Advertisements

Science Has Just Had A Global Breakthrough… Have You Heard?

140415-tech-graphene2_5a7bdfa7b9f6c1c5b7bba8c5555e13aa

Irish researchers have achieved a breakthrough in the production of ‘wonder material’ graphene.  Scientists at the AMBER, a materials science centre at Trinity College Dublin and funded by Science Foundation Ireland, have discovered a way to produce the material in industrial quantities.  What makes “Graphene” so incredible you may ask?  The substance is one the strongest known with a section 1mm thick being 200 times stronger than steel and a superconductor of electricity more than 1000 times more effective than copper.  It’s also 97.3 per cent transparent and extremely bendable.

graphene-chip

 

Until now, it was extremely difficult to produce because it is essentially a  single-atom thick sheets of carbon made from graphite.  In mass quantities, graphene could potentially revolutionize many parts of our lives, from providing the next step in battery technology, biomedical sensors, water filtration, to even photovoltaic cells used in solar panels  The Dublin findings are to be published in the Nature Materials publication, heralded as a ‘global breakthrough’.  “This shows how industry and academic collaboration can lead to research of the highest calibre, with real commercial applications,” Prof Jonathan Coleman from AMBER said.  “Graphene has been identified as a life changing material and to be involved at this stage of development is a wonderful achievement.”

IMG_0908-ibm-graphene-wafer-testing-hardware-1500px

Minister for Research and Innovation Sean Sherlock praised the team’s work, saying producing graphene in mass quantities is “something that USA, China, Australia, UK, Germany and other leading nations have all been striving for and have not yet achieved”. Thomas Swan Ltd have now signed a contract with AMBER to scale-up production.  The project was part of the Graphene Flagship, spanning 17 countries with 126 academics as well as industry partners working on a common goal, and was part of the €1 billion research project announced by the EU, of which Ireland received 1 per cent.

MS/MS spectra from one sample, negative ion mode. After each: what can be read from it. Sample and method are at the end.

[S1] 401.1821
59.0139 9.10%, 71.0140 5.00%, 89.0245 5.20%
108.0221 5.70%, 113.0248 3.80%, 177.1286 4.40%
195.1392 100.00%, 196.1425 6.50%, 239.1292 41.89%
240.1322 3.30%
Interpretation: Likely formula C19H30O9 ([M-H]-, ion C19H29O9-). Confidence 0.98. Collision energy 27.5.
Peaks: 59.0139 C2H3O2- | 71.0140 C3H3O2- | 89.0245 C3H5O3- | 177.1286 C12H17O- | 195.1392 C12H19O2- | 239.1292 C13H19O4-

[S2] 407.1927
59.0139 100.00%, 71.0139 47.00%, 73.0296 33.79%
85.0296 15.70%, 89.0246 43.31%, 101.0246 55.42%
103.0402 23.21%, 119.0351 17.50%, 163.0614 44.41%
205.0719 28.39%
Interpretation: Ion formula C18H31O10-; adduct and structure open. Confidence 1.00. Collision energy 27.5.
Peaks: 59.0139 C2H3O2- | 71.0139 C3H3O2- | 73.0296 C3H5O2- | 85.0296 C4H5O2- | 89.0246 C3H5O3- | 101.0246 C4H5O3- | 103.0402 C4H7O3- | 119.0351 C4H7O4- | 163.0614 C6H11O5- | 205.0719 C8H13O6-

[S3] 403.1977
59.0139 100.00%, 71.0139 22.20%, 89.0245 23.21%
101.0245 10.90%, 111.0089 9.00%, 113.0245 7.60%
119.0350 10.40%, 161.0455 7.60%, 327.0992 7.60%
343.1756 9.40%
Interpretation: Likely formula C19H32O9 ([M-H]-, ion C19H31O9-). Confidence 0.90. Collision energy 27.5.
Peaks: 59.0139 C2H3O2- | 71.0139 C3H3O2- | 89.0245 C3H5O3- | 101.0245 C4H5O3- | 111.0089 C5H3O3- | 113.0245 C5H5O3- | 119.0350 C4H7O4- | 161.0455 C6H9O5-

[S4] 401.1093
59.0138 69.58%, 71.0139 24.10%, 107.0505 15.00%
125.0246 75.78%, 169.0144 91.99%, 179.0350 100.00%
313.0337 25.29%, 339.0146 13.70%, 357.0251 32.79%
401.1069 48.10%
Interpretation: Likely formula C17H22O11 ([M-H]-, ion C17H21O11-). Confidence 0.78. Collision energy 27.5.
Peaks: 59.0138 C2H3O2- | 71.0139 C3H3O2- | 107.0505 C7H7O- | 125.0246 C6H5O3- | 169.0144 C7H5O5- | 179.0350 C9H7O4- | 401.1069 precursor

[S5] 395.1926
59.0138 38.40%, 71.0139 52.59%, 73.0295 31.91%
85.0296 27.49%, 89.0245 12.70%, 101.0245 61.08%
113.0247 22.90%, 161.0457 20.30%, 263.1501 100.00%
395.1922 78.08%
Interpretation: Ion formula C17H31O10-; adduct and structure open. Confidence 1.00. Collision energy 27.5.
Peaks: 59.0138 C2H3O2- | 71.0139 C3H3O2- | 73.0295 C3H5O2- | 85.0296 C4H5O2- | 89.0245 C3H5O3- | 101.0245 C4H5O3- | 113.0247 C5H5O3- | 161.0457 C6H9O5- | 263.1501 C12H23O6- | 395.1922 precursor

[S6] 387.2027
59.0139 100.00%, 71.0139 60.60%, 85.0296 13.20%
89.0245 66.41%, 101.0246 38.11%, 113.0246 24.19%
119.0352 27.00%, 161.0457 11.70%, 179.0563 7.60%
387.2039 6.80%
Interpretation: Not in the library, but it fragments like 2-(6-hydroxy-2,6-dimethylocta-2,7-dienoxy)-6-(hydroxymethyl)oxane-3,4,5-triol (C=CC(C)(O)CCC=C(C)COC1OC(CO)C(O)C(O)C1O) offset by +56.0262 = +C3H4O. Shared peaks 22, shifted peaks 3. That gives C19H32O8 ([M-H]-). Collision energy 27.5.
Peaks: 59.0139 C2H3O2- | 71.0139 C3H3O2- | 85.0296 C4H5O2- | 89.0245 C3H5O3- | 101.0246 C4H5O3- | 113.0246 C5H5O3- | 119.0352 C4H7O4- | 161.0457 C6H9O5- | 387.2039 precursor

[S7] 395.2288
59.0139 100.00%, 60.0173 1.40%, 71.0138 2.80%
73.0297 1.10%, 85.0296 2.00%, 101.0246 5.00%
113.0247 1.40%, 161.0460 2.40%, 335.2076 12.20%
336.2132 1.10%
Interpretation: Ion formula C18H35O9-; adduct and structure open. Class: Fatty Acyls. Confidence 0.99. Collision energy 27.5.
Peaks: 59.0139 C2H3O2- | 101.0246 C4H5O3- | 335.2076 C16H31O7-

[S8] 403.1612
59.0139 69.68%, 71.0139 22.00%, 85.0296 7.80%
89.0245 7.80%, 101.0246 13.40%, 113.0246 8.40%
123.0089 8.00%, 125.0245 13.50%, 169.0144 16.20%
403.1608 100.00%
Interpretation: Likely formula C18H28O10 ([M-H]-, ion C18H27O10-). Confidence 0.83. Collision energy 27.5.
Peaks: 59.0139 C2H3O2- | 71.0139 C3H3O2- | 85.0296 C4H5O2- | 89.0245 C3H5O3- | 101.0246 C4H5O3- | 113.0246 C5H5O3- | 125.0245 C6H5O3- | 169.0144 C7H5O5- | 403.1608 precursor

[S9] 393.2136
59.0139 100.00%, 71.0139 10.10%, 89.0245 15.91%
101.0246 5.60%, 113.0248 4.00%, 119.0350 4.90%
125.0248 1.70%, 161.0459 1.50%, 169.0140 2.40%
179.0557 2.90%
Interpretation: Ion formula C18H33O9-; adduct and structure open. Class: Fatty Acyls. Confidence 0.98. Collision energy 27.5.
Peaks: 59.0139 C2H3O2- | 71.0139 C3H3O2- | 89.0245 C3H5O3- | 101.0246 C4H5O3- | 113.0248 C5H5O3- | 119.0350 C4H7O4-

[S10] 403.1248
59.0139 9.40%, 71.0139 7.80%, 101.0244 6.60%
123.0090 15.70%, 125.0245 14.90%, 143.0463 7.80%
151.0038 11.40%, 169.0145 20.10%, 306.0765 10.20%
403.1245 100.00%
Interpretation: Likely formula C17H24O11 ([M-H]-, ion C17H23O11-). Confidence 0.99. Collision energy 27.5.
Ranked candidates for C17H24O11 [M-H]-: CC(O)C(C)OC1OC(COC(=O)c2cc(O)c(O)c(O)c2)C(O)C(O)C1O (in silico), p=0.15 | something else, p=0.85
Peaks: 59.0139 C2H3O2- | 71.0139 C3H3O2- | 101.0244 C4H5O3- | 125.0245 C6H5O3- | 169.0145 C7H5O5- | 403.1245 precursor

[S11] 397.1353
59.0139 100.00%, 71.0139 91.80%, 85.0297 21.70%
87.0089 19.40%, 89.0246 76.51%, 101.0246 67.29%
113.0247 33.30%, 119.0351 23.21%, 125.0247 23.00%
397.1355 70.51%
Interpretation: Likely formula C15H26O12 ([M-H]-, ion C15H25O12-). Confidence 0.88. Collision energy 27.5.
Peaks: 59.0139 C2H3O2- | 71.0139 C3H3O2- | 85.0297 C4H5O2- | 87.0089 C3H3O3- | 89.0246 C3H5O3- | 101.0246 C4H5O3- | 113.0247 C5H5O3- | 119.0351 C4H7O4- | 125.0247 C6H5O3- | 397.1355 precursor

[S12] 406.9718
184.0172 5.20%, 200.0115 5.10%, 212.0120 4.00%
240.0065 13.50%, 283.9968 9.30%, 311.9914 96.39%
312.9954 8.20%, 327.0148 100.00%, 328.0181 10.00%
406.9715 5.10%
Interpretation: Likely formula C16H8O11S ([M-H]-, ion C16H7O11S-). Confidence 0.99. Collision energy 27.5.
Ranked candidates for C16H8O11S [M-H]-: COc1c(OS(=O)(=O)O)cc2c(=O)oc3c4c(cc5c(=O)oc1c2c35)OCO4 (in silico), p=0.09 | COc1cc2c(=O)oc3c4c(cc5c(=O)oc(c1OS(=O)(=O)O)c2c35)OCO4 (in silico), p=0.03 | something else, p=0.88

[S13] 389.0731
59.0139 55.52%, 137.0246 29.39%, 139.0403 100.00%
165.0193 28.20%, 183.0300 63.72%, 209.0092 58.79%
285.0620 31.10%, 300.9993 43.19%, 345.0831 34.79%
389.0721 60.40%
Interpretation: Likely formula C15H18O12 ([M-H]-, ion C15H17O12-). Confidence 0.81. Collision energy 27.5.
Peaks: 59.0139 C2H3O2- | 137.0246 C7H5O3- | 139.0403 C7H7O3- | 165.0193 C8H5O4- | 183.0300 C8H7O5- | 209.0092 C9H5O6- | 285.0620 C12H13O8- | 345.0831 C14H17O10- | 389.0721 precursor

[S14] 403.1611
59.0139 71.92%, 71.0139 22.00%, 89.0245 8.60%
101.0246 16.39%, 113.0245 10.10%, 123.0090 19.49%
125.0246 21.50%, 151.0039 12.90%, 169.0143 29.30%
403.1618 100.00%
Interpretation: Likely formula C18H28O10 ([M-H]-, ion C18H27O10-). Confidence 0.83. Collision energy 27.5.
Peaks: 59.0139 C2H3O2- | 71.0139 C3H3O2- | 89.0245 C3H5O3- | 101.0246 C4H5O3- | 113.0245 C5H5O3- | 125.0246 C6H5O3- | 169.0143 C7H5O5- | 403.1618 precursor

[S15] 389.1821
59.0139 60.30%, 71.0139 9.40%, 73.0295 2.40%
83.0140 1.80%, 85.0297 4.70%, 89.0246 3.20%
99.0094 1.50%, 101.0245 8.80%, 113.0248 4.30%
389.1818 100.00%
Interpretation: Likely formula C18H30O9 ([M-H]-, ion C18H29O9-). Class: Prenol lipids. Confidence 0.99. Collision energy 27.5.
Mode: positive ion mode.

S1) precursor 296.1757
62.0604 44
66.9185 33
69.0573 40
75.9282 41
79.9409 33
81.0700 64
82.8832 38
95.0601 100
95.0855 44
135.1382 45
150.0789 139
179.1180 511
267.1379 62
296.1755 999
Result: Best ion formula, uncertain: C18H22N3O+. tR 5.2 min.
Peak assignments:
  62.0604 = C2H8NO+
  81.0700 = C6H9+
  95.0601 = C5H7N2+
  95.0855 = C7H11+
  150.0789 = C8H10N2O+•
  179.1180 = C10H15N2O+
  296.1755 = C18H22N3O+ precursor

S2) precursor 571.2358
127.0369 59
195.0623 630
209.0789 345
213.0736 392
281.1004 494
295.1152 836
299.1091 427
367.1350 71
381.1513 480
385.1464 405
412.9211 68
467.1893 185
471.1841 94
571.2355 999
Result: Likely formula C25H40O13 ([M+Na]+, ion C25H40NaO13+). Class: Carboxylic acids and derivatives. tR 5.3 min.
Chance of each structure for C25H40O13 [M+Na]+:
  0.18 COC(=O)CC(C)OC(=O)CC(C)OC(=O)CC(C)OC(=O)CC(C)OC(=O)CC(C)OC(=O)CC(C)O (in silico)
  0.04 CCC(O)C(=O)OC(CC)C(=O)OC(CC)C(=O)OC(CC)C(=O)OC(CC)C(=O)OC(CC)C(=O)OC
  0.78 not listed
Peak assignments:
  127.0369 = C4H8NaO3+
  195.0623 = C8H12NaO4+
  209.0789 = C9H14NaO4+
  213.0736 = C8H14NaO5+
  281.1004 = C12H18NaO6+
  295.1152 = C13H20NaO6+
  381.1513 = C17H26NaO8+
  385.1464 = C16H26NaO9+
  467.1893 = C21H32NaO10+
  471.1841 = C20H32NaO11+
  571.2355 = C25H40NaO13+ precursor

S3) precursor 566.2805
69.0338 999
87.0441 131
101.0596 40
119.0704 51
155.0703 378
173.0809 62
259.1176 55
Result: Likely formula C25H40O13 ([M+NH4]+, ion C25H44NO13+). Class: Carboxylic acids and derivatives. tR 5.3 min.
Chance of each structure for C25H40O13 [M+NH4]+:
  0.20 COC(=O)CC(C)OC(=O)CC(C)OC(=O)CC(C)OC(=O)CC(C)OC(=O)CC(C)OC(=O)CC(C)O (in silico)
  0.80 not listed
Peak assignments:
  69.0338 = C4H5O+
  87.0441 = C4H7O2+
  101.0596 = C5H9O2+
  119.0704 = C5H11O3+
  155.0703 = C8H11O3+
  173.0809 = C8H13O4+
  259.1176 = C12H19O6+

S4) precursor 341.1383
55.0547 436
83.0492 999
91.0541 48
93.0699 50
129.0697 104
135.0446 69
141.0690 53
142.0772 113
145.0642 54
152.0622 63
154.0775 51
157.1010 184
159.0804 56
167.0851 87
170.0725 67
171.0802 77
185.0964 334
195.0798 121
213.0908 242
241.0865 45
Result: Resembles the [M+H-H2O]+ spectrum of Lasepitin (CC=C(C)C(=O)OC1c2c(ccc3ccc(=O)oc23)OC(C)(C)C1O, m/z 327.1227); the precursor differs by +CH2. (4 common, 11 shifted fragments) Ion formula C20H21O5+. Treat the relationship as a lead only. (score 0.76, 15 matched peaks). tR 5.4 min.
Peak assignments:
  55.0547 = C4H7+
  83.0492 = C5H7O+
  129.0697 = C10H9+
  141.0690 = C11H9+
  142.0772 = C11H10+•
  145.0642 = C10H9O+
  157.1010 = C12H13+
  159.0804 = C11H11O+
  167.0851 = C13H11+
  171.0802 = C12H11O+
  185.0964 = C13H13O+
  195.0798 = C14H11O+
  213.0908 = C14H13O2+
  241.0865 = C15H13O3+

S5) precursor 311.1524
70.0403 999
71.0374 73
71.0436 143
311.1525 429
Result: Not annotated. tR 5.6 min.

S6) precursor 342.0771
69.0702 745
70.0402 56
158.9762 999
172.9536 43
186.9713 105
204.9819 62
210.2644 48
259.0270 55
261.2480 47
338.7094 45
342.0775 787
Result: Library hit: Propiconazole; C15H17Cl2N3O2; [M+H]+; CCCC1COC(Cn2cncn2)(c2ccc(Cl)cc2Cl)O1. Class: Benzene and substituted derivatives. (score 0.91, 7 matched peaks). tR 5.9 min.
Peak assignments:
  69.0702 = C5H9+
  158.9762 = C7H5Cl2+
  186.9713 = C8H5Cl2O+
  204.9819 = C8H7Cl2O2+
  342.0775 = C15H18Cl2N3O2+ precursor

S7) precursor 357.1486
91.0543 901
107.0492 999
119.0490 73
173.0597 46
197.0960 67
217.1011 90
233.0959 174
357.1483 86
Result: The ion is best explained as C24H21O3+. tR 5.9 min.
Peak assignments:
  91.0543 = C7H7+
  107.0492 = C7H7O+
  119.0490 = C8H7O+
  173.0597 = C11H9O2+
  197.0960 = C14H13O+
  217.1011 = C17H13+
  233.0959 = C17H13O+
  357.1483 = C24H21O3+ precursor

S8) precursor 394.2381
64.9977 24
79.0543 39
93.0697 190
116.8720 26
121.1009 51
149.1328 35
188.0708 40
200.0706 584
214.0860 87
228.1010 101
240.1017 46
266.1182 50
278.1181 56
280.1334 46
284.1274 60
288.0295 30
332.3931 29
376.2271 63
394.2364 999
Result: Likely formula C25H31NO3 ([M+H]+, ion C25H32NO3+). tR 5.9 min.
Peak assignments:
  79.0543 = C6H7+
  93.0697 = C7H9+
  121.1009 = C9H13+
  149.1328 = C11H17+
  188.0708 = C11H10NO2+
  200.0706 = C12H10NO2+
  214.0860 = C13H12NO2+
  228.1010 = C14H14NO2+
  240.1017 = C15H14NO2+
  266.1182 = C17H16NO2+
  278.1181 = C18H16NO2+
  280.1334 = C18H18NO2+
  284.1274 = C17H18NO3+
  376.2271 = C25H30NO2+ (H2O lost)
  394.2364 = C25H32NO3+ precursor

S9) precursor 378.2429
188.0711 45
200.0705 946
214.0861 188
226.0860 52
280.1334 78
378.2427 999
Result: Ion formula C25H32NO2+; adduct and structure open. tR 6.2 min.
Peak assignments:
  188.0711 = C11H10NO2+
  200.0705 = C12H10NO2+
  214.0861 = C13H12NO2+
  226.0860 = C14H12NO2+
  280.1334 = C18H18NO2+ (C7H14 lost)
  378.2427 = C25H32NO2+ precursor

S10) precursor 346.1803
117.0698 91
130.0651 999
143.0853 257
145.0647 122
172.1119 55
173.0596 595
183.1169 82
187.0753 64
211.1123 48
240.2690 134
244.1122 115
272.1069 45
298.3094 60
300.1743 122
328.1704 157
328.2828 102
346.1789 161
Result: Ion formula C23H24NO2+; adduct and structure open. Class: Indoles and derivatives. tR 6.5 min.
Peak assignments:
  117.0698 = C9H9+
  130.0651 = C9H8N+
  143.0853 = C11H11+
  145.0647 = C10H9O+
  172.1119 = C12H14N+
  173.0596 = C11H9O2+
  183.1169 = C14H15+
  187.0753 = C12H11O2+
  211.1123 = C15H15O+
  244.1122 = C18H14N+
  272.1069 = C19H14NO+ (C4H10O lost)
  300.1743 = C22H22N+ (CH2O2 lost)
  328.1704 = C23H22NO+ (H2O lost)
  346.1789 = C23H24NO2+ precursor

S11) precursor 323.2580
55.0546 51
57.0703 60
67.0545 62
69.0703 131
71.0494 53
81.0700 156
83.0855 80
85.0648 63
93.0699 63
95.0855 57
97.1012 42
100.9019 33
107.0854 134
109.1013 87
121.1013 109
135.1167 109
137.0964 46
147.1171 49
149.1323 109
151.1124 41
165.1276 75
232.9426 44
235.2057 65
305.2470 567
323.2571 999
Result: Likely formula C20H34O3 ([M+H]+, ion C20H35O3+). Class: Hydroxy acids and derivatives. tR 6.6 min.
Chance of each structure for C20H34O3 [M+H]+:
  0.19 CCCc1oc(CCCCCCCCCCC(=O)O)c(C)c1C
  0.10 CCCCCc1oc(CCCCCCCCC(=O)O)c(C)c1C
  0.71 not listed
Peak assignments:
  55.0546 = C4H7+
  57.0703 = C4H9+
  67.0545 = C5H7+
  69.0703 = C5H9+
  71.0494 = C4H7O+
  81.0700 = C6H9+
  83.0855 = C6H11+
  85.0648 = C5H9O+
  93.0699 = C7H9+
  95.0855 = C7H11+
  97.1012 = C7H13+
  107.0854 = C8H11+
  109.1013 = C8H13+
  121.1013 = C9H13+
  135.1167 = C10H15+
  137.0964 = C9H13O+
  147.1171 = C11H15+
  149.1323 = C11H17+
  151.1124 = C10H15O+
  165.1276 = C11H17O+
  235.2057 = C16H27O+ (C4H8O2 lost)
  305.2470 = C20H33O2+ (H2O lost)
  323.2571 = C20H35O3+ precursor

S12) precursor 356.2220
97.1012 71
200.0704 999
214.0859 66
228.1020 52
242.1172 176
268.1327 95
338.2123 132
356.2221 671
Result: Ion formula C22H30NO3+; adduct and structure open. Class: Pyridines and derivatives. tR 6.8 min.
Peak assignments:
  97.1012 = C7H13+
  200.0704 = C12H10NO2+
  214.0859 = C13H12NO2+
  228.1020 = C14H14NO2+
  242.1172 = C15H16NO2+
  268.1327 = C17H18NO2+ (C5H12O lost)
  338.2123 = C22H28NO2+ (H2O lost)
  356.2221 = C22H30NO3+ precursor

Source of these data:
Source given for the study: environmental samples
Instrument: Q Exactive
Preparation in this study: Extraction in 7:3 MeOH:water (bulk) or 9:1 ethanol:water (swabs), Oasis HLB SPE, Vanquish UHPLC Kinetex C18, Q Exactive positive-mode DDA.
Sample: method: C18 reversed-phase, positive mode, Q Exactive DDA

18goj49pmg50fjpgA simple breakdown of what graphene based products could do for our world reads just like this…

Plug your phone in for five seconds and it would be all charged up. The downside here is that you won’t be able to use a dead phone as an excuse anymore.

 

What if we actually had a clear solution for cleaning up the tainted water near Fukushima? Scientists at Rice say graphene could potentially clump together radioactive waste, making disposal is a breeze.

 

Water, water everywhere and EVERY drop drinkable. MIT mindshave a plan for a graphene filter covered in tiny holes just big enough to let water through and small enough to keep salt out, making salt water safe for consumption.

 

Touchscreens that use graphene as their conductor could beslapped onto plastic rather than glass. That would mean super thin, unbreakable touchscreens and never worrying about shattering your phone ever again.

 

Just a single sheet of graphene could produce headphones that have a frequency response comparable to a pair of Sennheisers, as some scientists at UC Berkeley recently showed us.

 

High-power graphene supercapacitors would make batteries obsolete.  You wouldn’t have to charge your phone for years.

 

Graphene could pave the way for bionic devices in living tissues that could be connected directly to your neurons. So people with spinal injuries, for example, could re-learn how to use their limbs.

 

Advertisements
  1. No trackbacks yet.

Leave a Reply

Fill in your details below or click an icon to log in:

WordPress.com Logo

You are commenting using your WordPress.com account. Log Out / Change )

Twitter picture

You are commenting using your Twitter account. Log Out / Change )

Facebook photo

You are commenting using your Facebook account. Log Out / Change )

Google+ photo

You are commenting using your Google+ account. Log Out / Change )

Connecting to %s

Advertisements
%d bloggers like this: